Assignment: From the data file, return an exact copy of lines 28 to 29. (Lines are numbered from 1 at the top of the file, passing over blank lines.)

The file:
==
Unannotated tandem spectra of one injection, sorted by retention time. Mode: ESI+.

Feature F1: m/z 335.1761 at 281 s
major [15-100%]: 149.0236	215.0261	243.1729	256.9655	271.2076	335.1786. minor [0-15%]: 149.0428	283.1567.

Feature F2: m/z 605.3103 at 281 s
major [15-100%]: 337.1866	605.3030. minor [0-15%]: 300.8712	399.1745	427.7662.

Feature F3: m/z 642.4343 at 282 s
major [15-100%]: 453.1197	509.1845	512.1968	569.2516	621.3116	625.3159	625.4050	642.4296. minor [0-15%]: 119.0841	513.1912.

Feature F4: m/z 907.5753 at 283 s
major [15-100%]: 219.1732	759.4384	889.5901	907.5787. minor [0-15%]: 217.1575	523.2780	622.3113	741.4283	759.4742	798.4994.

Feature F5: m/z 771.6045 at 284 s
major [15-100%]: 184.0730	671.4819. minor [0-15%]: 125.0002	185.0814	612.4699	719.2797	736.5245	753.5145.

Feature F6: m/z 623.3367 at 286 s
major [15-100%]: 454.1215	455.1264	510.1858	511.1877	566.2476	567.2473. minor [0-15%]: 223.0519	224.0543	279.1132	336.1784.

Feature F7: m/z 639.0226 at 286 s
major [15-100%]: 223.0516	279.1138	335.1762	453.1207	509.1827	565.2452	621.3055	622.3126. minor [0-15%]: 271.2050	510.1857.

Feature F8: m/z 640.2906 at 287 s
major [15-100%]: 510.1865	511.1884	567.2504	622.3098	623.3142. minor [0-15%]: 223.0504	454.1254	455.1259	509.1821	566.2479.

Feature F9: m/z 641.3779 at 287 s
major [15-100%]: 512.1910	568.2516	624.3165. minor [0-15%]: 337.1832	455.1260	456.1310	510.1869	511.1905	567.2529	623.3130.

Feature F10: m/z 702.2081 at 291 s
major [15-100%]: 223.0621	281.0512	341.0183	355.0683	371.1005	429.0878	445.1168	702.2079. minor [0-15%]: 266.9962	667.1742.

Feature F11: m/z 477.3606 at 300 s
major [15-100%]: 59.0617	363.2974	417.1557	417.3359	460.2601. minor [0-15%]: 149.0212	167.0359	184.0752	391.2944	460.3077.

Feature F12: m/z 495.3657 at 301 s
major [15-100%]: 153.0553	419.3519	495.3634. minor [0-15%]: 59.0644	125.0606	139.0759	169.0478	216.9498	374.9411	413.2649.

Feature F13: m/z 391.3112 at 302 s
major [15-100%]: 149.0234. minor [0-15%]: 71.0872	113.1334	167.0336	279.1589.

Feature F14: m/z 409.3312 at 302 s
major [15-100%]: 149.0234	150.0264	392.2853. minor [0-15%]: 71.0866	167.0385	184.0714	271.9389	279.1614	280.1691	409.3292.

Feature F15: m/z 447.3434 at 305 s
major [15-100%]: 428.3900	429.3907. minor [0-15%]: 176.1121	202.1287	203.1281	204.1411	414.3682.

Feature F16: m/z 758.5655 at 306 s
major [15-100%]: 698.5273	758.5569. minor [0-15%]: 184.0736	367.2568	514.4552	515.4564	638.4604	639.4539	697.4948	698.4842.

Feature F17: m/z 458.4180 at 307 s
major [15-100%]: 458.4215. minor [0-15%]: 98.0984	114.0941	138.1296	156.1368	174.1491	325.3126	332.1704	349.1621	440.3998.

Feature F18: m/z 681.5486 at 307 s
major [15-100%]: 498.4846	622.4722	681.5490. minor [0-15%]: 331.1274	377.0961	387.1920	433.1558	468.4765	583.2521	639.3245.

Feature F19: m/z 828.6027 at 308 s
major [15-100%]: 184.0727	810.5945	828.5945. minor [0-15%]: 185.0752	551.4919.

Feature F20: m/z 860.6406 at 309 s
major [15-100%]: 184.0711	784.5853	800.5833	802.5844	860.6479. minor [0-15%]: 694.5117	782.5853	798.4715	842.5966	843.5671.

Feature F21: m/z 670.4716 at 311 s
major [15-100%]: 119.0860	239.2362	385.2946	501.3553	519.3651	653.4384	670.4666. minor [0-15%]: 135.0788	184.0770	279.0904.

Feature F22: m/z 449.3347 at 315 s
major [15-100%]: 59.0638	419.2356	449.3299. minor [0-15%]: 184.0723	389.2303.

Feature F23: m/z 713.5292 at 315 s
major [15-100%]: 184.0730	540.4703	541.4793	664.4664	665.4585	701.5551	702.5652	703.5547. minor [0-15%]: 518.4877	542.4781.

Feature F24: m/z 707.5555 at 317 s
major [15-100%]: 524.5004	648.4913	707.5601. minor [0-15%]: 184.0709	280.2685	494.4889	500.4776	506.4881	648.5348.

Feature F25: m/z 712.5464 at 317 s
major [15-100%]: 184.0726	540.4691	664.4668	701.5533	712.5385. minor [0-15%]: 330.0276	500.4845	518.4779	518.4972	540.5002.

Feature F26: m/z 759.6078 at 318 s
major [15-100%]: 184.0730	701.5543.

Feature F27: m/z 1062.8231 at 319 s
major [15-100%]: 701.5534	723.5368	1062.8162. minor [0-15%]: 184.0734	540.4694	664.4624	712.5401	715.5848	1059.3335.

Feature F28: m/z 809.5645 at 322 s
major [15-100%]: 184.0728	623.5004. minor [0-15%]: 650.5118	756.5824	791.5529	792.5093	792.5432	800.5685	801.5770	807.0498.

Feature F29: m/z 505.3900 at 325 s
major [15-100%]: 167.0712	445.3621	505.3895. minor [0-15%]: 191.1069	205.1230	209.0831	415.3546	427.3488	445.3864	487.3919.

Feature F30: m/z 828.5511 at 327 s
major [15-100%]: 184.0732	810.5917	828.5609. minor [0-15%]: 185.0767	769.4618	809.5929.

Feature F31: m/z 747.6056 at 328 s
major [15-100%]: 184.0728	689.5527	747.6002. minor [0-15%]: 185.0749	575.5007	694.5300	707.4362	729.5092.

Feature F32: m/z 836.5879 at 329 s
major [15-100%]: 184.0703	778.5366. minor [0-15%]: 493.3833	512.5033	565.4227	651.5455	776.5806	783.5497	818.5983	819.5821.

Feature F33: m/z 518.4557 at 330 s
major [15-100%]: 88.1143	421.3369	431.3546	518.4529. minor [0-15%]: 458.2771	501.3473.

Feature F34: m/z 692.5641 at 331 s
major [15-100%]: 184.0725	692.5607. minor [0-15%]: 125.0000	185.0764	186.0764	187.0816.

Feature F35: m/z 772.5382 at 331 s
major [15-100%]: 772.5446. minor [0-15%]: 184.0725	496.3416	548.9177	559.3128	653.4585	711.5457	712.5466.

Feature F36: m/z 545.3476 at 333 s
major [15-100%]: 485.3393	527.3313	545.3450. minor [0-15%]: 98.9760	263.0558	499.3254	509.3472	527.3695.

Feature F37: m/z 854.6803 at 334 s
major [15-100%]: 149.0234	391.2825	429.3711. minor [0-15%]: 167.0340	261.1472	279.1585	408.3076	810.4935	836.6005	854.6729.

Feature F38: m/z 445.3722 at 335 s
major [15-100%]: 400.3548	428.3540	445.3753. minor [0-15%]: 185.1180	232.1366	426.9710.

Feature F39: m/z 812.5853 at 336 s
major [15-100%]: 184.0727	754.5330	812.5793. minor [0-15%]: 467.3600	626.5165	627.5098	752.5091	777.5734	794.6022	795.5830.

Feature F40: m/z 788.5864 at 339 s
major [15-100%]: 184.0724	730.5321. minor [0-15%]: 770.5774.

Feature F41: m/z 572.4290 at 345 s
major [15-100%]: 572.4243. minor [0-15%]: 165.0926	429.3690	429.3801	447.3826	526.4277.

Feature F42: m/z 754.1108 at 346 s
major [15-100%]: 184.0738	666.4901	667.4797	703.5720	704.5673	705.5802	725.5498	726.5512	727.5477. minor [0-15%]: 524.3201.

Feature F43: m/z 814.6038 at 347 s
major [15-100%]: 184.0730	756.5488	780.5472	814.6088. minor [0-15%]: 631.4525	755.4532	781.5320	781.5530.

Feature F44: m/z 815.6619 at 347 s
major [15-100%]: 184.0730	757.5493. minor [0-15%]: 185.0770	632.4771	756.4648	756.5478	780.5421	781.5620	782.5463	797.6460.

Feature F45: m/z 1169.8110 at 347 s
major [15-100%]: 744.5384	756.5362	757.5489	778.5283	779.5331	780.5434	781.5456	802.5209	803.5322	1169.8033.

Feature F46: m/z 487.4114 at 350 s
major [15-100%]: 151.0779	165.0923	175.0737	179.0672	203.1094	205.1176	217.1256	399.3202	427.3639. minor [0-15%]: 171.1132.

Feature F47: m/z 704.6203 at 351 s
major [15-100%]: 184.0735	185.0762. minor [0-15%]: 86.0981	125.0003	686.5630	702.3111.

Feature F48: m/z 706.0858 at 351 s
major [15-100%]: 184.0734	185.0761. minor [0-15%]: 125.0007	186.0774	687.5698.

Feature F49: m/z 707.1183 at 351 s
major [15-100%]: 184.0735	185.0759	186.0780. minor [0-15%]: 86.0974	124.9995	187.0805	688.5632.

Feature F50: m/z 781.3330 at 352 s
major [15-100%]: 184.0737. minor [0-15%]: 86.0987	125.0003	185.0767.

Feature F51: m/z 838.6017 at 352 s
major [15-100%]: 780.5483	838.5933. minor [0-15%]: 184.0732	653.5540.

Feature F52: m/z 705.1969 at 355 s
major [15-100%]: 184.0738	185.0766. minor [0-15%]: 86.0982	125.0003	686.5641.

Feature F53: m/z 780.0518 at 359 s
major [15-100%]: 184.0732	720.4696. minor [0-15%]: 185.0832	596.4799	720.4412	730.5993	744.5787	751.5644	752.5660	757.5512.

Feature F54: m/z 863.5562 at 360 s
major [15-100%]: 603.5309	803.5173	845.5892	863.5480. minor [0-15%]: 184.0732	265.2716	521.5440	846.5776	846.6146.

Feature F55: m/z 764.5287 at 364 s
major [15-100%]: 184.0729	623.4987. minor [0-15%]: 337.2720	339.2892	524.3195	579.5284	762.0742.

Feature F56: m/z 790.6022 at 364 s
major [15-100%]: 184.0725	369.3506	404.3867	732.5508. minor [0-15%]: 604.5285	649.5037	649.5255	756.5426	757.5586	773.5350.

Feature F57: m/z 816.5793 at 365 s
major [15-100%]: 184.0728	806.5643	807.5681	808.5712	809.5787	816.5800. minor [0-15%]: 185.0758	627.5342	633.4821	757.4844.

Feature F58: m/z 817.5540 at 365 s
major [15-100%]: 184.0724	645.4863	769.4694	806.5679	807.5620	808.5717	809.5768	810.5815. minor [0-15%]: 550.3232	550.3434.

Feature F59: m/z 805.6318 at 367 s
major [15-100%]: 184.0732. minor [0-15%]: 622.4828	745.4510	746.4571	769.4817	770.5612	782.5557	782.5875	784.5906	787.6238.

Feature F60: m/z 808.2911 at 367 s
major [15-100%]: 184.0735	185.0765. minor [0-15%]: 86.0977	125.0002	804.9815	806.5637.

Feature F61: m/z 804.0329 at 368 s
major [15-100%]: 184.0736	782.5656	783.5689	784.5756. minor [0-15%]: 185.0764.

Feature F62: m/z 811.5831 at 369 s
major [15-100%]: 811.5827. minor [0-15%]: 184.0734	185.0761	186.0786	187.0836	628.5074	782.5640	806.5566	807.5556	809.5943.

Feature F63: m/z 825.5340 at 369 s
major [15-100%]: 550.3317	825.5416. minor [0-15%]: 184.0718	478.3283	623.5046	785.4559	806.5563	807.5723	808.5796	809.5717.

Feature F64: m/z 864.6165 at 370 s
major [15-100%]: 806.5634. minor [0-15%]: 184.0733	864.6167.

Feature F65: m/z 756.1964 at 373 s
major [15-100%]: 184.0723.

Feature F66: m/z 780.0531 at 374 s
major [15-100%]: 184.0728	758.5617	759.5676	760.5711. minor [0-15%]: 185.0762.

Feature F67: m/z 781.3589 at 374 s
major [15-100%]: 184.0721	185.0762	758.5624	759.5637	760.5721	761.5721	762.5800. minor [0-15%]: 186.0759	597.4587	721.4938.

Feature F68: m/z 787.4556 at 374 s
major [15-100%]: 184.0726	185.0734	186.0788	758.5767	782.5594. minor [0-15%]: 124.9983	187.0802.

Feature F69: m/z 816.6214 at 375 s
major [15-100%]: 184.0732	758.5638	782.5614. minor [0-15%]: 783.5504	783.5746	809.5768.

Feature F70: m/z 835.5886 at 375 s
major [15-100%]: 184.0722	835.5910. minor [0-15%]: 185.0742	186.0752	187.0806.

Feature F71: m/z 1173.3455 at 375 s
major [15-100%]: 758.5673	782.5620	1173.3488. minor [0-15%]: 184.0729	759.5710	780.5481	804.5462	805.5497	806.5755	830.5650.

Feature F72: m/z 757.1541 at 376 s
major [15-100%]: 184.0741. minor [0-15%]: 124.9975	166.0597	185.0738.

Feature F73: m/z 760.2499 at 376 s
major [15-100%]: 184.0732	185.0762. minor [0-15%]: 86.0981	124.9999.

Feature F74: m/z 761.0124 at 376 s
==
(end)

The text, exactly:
Feature F14: m/z 409.3312 at 302 s
major [15-100%]: 149.0234	150.0264	392.2853. minor [0-15%]: 71.0866	167.0385	184.0714	271.9389	279.1614	280.1691	409.3292.